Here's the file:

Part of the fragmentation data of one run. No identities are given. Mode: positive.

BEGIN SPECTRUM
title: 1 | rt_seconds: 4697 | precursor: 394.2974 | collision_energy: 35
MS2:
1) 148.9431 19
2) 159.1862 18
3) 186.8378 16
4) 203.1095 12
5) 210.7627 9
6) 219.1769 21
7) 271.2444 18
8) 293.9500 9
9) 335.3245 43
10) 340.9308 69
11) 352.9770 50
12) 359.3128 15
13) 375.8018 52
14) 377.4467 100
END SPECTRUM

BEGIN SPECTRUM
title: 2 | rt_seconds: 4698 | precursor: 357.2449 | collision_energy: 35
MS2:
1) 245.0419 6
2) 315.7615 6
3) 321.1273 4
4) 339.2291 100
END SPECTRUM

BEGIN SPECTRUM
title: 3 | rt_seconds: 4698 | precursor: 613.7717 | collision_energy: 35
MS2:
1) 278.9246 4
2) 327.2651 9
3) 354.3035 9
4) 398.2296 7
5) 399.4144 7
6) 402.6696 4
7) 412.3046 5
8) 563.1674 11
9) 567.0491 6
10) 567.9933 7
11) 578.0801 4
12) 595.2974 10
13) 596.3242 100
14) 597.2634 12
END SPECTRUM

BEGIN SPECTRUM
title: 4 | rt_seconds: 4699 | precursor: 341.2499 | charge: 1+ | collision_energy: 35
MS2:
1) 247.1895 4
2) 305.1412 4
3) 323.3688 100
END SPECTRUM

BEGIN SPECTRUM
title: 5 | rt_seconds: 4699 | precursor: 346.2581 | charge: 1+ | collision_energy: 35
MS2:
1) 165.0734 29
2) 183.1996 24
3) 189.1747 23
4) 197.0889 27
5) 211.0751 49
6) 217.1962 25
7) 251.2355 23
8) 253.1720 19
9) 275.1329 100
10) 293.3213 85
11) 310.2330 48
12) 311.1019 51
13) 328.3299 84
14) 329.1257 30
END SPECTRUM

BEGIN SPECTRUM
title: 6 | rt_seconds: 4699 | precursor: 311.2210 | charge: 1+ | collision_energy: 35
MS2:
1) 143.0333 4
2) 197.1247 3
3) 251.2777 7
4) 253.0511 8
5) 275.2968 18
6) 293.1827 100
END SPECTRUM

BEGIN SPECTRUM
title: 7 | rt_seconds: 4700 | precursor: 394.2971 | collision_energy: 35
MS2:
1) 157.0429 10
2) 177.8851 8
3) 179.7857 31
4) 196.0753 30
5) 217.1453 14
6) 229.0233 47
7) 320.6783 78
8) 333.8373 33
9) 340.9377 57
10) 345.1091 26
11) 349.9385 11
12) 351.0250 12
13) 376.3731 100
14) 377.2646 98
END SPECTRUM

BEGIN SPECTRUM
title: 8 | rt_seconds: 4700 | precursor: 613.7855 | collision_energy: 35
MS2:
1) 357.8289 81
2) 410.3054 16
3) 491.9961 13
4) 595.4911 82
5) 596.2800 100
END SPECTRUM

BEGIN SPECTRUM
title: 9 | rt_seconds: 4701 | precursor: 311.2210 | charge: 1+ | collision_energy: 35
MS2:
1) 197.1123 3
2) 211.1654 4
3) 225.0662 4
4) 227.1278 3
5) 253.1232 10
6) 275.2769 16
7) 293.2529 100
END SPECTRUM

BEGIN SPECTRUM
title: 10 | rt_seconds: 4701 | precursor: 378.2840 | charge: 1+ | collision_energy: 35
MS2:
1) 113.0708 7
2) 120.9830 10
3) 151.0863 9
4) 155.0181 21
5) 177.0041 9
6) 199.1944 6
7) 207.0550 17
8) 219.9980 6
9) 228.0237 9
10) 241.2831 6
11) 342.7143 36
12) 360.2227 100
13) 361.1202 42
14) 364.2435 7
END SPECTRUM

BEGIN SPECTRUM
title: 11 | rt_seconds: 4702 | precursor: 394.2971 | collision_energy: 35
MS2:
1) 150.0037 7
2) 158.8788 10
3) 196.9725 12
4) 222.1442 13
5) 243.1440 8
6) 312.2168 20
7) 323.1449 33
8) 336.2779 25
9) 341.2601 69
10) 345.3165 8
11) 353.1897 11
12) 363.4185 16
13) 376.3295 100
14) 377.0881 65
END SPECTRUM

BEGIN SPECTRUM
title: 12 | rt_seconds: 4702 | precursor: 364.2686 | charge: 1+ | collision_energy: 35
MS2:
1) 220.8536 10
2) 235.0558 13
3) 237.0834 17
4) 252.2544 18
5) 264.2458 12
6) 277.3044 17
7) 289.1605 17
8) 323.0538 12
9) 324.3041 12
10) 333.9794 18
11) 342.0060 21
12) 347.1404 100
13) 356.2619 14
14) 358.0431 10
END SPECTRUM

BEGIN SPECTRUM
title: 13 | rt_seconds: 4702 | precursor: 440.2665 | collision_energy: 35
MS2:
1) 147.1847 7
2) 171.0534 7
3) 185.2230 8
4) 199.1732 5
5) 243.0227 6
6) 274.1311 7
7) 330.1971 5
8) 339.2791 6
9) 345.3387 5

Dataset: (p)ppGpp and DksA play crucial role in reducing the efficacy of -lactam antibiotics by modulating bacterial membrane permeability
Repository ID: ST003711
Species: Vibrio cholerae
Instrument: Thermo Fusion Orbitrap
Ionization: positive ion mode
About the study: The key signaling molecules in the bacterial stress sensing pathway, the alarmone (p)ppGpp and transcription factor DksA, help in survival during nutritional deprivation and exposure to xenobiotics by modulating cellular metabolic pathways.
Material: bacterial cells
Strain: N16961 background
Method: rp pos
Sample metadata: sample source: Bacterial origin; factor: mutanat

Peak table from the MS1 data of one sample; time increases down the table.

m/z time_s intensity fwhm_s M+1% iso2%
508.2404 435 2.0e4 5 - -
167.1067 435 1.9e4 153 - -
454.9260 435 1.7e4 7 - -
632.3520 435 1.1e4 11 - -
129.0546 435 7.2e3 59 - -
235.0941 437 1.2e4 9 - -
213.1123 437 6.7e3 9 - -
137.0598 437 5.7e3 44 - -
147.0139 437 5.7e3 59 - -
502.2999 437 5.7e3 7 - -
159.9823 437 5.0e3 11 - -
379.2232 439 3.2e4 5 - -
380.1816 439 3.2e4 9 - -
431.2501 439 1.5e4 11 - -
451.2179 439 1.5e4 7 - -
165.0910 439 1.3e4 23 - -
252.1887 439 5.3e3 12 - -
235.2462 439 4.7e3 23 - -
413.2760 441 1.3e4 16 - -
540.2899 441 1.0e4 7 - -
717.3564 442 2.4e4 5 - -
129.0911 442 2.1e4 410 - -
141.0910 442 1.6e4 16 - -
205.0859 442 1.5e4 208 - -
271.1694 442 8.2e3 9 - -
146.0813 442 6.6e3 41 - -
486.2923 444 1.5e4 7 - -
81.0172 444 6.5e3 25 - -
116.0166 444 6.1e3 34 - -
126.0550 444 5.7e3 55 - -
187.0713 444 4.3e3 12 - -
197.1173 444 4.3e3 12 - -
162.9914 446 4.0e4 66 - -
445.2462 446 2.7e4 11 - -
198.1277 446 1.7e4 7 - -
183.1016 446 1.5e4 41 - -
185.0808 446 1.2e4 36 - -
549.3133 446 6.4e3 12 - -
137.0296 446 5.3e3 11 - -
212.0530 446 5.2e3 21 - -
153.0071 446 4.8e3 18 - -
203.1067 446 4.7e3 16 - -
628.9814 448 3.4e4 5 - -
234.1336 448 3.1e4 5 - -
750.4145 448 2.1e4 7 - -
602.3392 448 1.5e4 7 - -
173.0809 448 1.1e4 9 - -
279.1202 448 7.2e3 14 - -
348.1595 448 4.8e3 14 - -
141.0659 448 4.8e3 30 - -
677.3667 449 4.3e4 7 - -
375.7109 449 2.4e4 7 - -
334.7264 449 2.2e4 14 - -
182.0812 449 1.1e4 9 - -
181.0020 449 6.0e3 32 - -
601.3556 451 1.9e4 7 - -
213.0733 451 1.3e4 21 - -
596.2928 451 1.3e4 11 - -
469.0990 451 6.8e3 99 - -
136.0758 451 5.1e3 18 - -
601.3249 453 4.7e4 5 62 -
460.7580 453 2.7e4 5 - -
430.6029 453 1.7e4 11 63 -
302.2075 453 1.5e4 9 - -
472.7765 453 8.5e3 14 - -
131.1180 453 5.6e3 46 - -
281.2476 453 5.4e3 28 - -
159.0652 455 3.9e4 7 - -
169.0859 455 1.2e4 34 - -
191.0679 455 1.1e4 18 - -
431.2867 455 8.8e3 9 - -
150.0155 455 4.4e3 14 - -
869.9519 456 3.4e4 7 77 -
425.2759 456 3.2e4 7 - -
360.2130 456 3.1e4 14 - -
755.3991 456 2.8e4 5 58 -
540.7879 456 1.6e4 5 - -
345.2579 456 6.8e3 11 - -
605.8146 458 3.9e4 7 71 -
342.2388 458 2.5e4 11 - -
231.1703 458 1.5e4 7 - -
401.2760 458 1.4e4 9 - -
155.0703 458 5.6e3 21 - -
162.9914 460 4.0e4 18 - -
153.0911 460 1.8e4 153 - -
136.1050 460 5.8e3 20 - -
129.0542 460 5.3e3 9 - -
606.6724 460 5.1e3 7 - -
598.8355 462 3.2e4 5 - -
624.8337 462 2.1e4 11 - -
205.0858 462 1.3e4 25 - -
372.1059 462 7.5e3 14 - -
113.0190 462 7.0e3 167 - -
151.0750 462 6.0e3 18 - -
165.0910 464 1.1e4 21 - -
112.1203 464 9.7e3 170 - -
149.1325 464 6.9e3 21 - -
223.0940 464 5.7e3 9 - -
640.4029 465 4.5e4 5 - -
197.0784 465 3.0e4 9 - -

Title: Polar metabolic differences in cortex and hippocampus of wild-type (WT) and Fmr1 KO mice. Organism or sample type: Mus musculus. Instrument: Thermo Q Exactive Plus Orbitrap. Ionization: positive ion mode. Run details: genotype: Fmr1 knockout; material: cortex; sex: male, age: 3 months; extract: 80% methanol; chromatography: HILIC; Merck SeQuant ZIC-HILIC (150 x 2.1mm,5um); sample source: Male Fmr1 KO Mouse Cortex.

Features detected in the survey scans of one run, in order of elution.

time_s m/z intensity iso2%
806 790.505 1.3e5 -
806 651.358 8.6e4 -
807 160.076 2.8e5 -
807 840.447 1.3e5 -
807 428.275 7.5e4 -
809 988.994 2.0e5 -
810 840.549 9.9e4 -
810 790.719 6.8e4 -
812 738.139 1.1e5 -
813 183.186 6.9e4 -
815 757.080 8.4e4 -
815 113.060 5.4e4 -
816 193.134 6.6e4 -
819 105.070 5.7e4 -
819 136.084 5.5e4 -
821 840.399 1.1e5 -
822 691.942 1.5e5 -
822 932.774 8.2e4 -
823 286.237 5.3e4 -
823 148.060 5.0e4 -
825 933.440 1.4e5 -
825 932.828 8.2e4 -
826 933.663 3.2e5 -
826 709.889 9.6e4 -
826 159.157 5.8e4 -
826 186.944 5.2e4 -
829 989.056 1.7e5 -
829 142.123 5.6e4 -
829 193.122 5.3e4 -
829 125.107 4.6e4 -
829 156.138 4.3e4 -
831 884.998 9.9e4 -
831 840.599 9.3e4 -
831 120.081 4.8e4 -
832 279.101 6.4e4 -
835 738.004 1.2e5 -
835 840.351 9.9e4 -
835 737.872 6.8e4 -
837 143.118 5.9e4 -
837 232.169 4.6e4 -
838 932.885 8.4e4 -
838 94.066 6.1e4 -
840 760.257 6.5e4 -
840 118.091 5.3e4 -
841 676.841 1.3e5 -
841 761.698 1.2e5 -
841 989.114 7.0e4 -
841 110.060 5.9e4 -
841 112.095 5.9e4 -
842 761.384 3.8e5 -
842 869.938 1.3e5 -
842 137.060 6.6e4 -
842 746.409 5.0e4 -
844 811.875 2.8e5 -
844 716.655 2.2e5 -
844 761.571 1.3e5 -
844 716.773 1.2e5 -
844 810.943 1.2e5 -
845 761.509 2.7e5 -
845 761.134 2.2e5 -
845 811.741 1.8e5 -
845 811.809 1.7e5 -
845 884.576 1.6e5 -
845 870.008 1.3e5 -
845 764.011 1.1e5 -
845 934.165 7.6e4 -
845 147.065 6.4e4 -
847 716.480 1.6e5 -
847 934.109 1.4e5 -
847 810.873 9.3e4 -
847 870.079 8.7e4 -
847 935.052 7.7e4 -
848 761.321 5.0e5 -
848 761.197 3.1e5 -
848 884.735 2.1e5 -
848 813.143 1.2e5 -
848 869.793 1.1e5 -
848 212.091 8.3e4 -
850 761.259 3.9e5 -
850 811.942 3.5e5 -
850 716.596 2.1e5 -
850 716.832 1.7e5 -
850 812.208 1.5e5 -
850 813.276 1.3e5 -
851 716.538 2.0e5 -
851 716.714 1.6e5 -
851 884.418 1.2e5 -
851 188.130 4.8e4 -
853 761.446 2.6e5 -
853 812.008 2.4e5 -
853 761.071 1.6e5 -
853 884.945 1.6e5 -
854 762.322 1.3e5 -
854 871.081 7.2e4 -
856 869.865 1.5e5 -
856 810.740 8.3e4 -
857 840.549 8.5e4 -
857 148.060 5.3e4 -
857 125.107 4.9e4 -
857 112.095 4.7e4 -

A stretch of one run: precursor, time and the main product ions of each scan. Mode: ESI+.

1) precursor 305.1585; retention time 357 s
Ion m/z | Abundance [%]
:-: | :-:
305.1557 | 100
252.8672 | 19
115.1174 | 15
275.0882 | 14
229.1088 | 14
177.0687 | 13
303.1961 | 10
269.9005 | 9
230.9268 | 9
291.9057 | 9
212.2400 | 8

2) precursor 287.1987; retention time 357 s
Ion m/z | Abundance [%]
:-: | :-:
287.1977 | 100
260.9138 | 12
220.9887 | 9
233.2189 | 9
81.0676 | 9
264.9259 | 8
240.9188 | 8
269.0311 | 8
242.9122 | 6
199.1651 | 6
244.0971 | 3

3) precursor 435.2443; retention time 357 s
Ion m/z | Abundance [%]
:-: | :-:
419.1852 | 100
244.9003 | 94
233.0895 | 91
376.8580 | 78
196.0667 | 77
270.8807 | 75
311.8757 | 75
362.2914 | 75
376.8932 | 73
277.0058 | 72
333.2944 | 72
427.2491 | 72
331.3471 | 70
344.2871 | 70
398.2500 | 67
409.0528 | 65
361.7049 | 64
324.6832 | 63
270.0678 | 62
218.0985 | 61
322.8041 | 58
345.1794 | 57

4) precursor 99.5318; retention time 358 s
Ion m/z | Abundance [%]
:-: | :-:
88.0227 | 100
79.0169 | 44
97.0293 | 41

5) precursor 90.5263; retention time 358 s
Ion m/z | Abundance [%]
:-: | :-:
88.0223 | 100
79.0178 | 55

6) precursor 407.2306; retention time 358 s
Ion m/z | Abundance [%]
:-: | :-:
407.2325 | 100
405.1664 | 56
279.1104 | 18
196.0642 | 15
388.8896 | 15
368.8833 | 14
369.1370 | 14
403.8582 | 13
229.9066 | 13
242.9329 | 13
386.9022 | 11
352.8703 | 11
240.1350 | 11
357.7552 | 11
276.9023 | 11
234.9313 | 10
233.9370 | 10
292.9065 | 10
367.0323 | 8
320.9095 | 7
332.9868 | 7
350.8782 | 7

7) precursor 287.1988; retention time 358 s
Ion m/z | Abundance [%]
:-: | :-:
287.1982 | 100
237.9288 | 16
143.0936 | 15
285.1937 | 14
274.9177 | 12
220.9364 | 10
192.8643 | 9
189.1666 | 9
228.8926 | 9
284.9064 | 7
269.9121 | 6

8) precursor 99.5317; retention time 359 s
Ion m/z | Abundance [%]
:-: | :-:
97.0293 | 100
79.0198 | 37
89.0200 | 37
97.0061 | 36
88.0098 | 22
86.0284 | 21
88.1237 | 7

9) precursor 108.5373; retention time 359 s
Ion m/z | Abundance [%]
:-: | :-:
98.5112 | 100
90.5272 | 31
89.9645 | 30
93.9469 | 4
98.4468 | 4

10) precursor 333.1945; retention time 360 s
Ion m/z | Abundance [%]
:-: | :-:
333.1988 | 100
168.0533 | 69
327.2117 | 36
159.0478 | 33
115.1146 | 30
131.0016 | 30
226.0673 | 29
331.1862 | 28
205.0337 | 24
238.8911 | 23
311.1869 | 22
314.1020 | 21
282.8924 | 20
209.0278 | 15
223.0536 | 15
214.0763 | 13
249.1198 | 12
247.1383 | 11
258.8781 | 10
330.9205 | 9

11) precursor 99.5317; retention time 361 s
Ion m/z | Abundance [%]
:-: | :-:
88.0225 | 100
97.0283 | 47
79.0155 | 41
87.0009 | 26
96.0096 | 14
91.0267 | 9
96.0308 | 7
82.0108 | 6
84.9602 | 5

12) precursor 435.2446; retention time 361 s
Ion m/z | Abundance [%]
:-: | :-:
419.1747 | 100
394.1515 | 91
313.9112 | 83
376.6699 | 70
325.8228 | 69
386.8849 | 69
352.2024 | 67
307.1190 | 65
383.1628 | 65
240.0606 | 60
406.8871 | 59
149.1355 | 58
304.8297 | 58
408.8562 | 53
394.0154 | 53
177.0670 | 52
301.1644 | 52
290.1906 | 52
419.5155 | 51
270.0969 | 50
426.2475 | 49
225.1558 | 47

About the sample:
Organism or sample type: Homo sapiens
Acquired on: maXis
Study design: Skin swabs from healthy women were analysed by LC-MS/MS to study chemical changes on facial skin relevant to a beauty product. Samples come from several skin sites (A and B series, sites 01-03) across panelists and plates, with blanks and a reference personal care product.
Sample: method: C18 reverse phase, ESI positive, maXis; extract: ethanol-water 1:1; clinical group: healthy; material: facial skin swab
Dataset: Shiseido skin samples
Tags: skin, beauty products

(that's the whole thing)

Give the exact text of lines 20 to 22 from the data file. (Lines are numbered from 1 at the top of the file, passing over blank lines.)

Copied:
BEGIN SPECTRUM
title: 2 | rt_seconds: 4698 | precursor: 357.2449 | collision_energy: 35
MS2: